For most people, spring brings with it short sleeve shirts, outdoor activities, no more cold weather, and fun days in the sun. However, for some it means another dreaded season plagued with allergies. As an eye doctor serving Princeton, Hamilton, and other New Jersey communities, I see a lot of patients who are affected by allergies in the area.
Seasonal allergies are brought on by an immune response in certain individuals with sensitivity to certain allergens, such as pollen. As the pollens are inhaled, allergy sufferers experience rhinitis, or inflammation of their nasal passages. Symptoms include a runny nose, nasal congestion, sneezing, and itching.
If the pollens come in contact with the eyes or ocular surface, it can result in allergic conjunctivitis, otherwise know as allergic pink eye. Around 50% of allergy sufferers experience ocular symptoms. Symptoms generally include red eyes, itching, burning, and tearing. Symptoms can range from mild to very severe.
The best treatment for allergies is avoidance of the offending allergen, although this is often very difficult in regards to seasonal allergies. Some patients get relief from their eye symptoms with oral allergy medicines such as Claritin®. However, a large portion of patients require topical allergy and anti-inflammatory drops. These drops concentrate the anti-allergy effect right in the eyes. In mild cases of eye allergies, I generally prescribe drops such as Pazeo® and Lastacaft®, which helps inhibit the action of histamine and even prevents certain cells from releasing it.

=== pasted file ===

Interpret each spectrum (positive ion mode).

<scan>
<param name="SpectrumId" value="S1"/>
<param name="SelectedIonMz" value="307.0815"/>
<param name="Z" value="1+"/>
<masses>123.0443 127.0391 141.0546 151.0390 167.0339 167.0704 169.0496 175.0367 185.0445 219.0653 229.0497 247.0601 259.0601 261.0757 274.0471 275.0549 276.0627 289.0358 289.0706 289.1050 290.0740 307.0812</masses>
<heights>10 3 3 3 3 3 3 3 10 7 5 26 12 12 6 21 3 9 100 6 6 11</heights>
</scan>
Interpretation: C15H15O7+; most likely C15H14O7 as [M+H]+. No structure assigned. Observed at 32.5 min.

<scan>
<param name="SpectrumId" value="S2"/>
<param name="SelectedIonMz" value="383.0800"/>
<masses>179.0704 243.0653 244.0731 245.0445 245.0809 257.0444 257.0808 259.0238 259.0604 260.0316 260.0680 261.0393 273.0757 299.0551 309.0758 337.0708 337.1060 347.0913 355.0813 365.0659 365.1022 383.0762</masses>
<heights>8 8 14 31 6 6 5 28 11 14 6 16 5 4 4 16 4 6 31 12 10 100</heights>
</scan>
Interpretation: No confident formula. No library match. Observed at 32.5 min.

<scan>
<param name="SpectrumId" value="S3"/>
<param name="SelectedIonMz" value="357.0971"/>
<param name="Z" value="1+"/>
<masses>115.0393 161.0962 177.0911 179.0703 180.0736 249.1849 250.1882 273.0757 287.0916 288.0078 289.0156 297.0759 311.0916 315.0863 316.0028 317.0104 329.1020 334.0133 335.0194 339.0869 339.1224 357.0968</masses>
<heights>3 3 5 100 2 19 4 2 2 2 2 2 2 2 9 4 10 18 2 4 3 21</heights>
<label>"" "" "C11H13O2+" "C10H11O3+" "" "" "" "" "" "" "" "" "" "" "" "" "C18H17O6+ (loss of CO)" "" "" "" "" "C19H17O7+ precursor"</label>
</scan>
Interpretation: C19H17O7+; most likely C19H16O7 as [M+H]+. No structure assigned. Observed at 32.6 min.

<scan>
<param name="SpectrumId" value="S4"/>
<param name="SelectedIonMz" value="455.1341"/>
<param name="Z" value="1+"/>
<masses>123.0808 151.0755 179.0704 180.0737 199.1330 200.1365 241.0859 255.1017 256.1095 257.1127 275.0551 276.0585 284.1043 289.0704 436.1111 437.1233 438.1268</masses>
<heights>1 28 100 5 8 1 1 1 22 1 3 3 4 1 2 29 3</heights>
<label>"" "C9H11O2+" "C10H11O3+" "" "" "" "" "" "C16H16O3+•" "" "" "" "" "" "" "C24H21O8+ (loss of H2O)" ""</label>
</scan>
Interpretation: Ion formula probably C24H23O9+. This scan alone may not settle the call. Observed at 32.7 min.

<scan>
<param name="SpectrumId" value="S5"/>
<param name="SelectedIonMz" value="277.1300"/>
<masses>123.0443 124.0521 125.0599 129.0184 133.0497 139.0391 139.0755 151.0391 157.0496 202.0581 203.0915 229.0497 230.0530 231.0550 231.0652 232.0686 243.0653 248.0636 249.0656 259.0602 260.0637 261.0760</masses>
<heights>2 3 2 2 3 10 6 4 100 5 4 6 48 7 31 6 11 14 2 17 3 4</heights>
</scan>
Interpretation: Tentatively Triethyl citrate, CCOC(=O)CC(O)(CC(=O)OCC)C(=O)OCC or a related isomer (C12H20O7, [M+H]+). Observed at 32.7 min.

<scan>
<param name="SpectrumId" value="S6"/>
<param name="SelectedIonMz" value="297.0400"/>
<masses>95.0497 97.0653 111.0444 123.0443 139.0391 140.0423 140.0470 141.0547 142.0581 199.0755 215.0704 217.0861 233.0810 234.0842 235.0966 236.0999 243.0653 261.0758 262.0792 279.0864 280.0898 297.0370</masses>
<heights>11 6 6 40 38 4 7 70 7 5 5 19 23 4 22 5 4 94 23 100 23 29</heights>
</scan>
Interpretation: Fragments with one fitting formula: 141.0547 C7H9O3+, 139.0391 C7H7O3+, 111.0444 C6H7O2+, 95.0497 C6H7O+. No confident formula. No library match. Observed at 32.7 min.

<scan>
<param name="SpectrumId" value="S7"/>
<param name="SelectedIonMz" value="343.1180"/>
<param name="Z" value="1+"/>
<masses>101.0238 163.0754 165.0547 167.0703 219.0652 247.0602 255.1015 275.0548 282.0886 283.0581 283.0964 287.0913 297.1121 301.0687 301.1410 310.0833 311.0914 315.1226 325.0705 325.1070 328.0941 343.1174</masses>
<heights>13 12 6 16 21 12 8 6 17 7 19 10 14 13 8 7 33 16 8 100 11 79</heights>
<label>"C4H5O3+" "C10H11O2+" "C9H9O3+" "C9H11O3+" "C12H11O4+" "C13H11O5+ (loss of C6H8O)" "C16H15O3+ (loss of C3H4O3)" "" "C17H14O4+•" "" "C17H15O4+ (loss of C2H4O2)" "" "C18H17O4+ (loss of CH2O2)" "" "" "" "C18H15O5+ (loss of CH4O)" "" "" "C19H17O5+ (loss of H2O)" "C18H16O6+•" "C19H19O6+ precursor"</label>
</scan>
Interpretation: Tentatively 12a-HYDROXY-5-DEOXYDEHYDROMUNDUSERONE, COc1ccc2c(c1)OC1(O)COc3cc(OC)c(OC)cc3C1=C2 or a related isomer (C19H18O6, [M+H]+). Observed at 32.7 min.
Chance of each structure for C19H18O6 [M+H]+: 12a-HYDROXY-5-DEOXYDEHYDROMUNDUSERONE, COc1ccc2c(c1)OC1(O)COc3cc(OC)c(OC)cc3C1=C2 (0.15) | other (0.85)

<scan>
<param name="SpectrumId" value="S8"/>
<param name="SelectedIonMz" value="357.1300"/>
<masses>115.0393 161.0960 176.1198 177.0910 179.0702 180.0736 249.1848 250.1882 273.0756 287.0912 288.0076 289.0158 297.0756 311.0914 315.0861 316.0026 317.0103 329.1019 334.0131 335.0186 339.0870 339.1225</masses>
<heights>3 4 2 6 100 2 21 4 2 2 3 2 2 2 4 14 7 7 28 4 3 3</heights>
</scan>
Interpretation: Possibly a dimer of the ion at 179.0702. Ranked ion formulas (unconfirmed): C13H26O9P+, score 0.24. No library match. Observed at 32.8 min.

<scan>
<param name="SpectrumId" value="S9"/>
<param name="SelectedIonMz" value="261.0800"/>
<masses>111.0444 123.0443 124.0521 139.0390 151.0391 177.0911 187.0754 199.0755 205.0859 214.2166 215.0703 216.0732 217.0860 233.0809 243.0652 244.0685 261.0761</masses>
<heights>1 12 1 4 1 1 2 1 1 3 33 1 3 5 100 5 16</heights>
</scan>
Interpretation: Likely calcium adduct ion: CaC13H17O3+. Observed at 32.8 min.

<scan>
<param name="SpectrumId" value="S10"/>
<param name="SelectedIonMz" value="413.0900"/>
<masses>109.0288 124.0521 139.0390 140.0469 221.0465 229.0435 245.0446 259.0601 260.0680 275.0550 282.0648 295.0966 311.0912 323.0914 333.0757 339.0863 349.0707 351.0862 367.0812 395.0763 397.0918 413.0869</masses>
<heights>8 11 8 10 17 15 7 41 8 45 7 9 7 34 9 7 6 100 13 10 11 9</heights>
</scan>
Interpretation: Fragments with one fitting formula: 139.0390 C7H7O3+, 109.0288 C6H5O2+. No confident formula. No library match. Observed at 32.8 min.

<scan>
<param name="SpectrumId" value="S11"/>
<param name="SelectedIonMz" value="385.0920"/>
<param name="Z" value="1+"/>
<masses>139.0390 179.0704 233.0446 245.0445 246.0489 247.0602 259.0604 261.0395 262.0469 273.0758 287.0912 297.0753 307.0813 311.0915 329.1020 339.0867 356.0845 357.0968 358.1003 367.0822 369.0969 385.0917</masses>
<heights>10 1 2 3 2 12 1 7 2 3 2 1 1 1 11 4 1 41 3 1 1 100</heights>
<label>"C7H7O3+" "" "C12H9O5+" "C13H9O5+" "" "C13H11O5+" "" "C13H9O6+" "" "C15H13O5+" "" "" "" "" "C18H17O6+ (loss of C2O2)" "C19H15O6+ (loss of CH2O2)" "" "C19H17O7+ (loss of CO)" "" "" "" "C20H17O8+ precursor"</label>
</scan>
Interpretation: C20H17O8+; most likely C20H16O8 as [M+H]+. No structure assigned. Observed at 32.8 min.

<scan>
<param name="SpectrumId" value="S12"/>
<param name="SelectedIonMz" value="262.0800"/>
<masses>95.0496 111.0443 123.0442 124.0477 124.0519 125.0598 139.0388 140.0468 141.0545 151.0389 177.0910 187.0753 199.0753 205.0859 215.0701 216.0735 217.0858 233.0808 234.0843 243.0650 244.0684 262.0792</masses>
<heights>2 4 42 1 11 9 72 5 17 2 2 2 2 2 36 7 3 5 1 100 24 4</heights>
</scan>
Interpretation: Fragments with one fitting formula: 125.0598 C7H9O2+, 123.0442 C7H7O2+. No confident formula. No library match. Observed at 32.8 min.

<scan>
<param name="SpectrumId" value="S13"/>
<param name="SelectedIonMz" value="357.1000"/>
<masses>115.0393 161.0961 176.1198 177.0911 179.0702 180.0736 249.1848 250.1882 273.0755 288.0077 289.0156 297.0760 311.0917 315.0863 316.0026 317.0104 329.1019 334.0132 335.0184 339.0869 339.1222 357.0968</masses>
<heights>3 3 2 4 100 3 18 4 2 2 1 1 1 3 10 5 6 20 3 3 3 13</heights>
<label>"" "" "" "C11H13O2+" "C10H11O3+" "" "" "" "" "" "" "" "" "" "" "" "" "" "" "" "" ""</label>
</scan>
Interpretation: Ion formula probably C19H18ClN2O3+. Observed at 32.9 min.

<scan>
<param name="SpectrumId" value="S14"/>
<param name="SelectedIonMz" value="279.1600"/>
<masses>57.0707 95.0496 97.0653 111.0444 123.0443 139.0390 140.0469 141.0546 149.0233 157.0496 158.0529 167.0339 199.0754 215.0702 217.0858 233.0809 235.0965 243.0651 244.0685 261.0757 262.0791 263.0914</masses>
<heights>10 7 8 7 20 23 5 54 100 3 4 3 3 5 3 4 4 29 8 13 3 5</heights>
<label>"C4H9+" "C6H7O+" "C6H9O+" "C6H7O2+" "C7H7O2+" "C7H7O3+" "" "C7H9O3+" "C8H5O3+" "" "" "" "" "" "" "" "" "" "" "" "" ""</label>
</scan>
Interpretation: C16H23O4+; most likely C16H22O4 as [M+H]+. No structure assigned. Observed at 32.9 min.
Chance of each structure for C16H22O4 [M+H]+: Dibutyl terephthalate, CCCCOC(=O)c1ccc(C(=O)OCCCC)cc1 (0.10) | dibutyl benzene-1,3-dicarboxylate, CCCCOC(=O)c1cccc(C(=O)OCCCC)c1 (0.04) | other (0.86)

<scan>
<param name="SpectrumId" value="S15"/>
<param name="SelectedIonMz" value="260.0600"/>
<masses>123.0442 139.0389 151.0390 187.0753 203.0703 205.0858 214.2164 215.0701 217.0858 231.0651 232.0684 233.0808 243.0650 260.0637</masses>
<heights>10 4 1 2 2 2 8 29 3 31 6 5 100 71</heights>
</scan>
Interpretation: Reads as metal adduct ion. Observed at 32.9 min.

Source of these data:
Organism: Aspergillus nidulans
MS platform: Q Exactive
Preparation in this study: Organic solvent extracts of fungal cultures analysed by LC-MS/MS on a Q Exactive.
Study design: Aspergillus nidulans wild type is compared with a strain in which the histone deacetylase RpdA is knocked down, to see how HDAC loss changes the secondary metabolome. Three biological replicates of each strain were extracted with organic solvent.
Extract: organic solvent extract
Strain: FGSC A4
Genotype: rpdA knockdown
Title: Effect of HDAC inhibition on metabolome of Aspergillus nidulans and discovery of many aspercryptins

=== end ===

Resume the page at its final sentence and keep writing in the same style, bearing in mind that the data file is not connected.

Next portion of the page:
I also recommend using artificial tears. They help to dilute and wash away any pollens or allergens from the ocular surface. Patients can even refrigerate the tears, which gives a soothing sensation when they use them. In more moderate cases of allergic conjunctivitis, especially when the pollen counts are high, I will add a steroid drop to help suppress the immune response. This generally produces very quick relief of symptoms.
I would urge anyone suffering from allergies to seek medical treatment. Too often, I find patients taking over the counter “get the red out” drops, because they believe these are the only therapies available. These medicines generally don’t treat the problem at its source and only mask the symptoms. I also find that I have to directly ask my patients if they experience eye allergies. Many don’t report their ocular allergy issues because they feel it’s just the norm to endure the bad months when pollens are high and their symptoms are severe. Untreated, seasonal allergies can leave a patient miserable; however, with proper medicines, patients can enjoy the spring and summer months as they should.